With The Heron’s Nest Editor Fay Aoyagi and Haijin Chad Lee Robinson
Early on in my haiku and haibun journey, editors rejected my haibun and several advised me to read haiku, said that I’d not be able to write a good haibun until I had mastered the haiku part of haibun’s prose-haiku partnership. I had already looked at the many definitions of the two related genres, but found definitions lacking, particularly the formulaic ones like 5-7-5 syllables in 3 lines, short-long-short.
So I read a lot of haiku, both those of the Japanese masters and of contemporary haijin who managed to get their haiku published and learned I simply didn’t get much out of them. Indeed, I mostly wondered why the editors picked the haiku featured in their journals.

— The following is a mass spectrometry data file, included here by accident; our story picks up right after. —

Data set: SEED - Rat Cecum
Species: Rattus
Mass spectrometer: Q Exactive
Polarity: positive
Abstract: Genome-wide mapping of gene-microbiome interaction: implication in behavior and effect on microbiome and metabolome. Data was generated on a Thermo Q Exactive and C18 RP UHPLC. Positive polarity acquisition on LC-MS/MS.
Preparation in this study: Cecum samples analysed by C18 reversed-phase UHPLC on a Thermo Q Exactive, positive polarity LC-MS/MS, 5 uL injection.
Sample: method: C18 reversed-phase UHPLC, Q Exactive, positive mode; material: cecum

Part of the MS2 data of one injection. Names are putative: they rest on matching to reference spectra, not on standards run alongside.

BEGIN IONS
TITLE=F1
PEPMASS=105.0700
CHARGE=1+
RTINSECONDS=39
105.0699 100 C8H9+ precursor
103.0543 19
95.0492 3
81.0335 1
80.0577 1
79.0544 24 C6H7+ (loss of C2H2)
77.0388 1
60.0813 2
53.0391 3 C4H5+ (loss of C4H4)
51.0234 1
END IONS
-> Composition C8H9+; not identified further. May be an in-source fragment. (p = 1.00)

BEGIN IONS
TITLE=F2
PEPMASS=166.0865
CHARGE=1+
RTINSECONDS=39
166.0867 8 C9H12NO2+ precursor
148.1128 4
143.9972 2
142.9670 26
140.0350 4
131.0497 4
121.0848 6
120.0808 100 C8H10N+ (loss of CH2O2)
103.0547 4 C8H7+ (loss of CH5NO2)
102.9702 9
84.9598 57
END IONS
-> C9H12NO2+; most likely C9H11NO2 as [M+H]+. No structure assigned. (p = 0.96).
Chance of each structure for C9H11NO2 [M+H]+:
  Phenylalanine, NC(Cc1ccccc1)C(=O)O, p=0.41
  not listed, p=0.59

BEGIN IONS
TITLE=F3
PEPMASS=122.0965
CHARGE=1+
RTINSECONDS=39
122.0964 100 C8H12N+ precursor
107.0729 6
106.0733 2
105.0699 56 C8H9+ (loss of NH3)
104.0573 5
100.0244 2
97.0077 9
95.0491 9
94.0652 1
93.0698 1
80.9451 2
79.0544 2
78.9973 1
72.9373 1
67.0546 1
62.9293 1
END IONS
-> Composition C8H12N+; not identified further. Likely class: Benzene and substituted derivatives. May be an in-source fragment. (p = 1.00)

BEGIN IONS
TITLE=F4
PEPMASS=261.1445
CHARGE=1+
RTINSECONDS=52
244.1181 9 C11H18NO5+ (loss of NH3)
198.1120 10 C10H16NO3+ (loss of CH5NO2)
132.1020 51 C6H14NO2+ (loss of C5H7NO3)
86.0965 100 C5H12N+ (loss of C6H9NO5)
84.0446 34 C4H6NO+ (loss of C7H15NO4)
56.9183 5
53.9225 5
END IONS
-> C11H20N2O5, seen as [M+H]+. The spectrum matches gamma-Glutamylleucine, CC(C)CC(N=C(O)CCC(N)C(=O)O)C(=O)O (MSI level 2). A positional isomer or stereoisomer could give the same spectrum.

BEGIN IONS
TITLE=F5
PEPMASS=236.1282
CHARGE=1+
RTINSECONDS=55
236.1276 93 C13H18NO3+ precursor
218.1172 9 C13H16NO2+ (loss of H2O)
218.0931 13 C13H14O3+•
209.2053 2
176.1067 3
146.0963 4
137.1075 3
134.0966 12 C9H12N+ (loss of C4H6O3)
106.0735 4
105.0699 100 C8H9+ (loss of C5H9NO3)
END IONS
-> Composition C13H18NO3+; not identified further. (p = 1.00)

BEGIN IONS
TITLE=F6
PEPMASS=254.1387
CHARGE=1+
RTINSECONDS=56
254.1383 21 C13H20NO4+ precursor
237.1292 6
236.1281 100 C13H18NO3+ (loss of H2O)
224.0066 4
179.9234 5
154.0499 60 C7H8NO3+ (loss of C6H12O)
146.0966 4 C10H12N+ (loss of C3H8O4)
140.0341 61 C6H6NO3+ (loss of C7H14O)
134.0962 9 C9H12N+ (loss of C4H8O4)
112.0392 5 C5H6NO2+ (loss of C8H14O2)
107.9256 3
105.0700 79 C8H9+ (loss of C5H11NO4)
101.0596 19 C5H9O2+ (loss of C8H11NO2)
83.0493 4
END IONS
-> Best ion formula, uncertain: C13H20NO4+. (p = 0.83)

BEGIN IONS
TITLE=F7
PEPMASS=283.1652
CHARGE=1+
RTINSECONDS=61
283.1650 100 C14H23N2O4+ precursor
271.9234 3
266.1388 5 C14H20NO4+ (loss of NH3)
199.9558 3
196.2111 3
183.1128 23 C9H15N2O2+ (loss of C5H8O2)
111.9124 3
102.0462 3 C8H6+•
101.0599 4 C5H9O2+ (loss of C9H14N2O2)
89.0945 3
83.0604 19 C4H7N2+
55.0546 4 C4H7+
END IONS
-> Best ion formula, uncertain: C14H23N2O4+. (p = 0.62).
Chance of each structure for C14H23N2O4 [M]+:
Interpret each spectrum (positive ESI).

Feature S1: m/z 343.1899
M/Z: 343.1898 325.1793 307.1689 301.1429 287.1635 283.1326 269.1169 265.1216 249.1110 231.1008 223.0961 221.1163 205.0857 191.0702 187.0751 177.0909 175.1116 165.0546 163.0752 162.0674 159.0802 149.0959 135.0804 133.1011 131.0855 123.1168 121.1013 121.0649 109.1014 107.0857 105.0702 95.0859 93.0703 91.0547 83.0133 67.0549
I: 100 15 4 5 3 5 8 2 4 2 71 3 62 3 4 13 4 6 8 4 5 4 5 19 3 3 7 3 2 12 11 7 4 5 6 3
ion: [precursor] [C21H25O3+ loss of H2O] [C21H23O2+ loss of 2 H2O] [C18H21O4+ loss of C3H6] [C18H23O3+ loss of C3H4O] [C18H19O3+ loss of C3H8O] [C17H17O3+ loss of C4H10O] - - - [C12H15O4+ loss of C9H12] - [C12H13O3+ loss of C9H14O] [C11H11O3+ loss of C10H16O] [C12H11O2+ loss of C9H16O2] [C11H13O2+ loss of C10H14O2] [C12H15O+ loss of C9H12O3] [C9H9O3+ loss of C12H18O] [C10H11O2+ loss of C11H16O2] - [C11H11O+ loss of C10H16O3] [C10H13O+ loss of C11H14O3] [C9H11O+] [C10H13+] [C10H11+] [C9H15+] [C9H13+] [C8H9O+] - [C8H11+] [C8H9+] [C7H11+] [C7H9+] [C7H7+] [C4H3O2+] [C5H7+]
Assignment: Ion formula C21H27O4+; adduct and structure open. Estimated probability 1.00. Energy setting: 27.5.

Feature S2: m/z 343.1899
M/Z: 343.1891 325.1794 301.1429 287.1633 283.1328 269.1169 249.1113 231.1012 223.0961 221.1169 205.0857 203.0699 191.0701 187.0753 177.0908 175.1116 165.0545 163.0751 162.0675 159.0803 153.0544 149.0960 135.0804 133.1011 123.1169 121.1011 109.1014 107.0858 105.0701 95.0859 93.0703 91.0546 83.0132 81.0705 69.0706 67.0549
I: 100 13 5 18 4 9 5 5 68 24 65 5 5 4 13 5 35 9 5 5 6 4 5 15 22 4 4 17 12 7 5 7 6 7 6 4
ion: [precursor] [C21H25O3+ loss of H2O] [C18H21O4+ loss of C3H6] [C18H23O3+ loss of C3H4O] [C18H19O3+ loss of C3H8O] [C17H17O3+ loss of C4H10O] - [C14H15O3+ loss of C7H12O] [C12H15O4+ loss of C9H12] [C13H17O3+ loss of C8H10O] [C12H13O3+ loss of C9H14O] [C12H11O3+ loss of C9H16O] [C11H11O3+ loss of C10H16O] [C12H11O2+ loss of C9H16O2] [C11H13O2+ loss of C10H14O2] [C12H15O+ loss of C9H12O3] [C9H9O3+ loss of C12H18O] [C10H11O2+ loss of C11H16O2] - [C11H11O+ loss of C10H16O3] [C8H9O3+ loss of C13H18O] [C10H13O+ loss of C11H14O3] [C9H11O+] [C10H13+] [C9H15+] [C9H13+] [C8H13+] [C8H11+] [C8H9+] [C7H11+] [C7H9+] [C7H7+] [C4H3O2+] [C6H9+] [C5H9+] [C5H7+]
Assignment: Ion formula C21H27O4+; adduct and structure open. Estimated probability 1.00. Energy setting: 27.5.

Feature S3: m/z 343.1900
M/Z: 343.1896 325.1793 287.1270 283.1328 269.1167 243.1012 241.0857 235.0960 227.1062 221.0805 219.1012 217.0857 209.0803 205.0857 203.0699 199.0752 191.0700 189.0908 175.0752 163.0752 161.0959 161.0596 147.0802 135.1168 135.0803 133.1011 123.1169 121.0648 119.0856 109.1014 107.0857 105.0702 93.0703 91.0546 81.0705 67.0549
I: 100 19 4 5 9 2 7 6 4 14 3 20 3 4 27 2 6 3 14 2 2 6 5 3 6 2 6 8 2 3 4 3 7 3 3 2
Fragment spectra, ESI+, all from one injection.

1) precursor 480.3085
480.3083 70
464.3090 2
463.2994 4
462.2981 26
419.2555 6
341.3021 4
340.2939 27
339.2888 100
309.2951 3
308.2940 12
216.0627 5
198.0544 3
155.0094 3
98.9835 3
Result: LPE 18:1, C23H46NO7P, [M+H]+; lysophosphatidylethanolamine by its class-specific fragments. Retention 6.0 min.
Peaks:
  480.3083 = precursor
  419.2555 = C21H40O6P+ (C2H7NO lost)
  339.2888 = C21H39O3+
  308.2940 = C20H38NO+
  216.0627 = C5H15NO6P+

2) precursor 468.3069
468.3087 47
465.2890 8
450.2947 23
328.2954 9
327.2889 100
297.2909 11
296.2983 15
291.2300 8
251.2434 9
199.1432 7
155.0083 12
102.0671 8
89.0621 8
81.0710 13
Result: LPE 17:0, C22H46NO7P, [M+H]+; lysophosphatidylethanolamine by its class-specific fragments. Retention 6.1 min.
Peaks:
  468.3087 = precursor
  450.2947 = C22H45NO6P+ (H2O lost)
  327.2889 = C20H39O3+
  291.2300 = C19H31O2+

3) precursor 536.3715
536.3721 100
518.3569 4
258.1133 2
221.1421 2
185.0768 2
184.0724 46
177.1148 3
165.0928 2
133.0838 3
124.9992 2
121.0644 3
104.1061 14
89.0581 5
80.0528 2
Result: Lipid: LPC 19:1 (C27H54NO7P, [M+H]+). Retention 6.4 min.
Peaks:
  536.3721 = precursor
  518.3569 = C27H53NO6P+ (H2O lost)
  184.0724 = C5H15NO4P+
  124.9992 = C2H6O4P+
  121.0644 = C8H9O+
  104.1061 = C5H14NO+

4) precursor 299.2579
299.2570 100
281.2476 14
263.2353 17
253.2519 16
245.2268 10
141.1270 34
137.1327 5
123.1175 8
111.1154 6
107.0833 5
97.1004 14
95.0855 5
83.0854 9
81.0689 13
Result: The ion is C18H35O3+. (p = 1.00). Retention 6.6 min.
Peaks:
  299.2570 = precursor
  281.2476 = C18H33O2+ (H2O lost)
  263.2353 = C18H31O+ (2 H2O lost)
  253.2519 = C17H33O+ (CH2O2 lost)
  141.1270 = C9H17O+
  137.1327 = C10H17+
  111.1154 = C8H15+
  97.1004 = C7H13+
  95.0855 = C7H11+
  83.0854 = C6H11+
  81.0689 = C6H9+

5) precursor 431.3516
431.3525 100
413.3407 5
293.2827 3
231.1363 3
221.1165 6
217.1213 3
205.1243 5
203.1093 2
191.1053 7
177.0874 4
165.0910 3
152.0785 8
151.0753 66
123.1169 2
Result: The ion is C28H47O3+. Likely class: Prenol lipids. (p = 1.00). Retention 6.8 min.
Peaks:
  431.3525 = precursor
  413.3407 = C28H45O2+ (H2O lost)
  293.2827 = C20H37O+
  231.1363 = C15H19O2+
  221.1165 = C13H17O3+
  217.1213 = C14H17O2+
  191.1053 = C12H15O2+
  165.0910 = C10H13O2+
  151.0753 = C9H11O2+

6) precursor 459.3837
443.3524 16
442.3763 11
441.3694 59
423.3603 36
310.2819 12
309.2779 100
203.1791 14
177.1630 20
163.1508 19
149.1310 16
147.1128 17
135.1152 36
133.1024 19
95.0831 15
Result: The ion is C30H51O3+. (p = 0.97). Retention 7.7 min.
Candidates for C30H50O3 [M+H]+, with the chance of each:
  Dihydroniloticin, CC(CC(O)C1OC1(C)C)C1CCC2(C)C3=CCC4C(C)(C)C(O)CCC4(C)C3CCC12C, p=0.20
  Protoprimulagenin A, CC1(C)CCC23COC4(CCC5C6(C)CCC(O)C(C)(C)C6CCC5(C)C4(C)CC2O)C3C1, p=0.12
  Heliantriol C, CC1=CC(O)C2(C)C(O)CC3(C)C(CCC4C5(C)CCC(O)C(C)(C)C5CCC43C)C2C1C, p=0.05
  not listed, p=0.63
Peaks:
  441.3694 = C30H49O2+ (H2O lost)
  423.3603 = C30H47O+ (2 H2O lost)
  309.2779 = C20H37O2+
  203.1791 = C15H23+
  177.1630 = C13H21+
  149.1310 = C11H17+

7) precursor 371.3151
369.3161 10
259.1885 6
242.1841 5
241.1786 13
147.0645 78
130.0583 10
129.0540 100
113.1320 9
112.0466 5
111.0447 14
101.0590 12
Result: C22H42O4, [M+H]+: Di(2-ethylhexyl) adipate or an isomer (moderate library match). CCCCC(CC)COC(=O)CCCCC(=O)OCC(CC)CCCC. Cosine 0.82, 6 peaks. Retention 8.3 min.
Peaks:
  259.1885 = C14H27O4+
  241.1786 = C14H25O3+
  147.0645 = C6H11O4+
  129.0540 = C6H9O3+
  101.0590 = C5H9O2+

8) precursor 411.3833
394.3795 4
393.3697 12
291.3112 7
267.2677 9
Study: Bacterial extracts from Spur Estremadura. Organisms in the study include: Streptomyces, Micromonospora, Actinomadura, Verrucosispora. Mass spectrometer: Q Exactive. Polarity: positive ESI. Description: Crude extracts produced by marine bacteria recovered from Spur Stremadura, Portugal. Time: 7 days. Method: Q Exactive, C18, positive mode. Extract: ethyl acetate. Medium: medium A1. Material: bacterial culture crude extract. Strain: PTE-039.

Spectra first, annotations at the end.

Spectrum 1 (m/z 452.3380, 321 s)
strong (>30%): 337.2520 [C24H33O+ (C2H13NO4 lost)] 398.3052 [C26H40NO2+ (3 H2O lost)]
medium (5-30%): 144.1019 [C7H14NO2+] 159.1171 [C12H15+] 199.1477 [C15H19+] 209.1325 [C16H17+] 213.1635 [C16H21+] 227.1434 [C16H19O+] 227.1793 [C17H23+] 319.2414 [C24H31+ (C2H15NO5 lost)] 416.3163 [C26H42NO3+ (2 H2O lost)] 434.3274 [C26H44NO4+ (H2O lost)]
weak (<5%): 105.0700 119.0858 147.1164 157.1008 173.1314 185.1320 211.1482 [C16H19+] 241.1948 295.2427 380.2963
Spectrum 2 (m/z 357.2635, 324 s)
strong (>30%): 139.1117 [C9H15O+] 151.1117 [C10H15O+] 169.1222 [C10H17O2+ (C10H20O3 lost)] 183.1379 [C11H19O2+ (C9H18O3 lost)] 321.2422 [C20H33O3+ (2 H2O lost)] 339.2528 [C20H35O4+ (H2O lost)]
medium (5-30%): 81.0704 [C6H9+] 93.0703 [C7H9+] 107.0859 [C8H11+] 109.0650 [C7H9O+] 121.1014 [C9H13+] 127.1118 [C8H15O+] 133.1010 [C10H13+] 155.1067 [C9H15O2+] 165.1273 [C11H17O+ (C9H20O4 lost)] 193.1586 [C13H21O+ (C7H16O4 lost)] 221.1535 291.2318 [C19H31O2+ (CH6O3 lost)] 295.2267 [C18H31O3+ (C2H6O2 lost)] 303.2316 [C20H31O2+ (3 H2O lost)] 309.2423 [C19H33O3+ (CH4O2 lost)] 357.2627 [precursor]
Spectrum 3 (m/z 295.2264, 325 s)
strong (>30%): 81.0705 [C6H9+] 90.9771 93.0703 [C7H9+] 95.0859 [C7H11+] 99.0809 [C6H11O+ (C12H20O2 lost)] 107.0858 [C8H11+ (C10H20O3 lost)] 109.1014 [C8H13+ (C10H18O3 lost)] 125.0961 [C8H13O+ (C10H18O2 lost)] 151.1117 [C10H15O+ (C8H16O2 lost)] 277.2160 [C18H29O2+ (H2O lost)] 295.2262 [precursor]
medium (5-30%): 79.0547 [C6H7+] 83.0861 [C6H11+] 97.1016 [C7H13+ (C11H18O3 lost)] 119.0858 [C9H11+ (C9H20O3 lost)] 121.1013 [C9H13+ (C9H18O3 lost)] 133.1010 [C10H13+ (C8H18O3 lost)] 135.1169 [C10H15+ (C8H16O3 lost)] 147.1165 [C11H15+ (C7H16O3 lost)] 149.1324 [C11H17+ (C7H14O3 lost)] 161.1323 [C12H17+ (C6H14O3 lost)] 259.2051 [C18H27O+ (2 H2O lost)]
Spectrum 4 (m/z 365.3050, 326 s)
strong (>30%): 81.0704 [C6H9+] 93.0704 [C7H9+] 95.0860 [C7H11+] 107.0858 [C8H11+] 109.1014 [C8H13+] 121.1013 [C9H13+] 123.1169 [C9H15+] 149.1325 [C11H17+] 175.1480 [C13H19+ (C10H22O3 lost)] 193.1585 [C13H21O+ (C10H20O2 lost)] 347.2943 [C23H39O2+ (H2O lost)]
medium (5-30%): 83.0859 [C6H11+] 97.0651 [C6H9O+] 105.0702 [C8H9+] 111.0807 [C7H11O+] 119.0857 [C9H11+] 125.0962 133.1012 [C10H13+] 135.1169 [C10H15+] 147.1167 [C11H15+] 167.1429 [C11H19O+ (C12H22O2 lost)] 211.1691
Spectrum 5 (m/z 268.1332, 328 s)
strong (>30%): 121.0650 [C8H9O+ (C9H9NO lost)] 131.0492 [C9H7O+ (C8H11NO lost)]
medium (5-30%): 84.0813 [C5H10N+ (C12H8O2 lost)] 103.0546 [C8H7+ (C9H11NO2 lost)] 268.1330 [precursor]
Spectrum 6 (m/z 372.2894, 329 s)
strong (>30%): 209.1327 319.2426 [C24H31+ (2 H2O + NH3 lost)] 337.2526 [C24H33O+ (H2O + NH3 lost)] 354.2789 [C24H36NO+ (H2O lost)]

I learned that Haiku are not only difficult to write, but they are also difficult to read and understand, to “get the poetic spark,” so to speak. A problem was that I had a tendency to read them once quickly and to read too many at a time. In short, I was glancing at them, not engaging in deep reading.
I decided that in order to better understand haiku and thus, to be better able to write a worthy haiku and haibun, I had to first hone my reading skills, so that I could appreciate and understand why the editors selected some and not others, and particularly not mine. And that’s what this three part series is about – How to do a deep reading of haiku as a first step in learning how to compose haiku.
Continue reading -> Part 1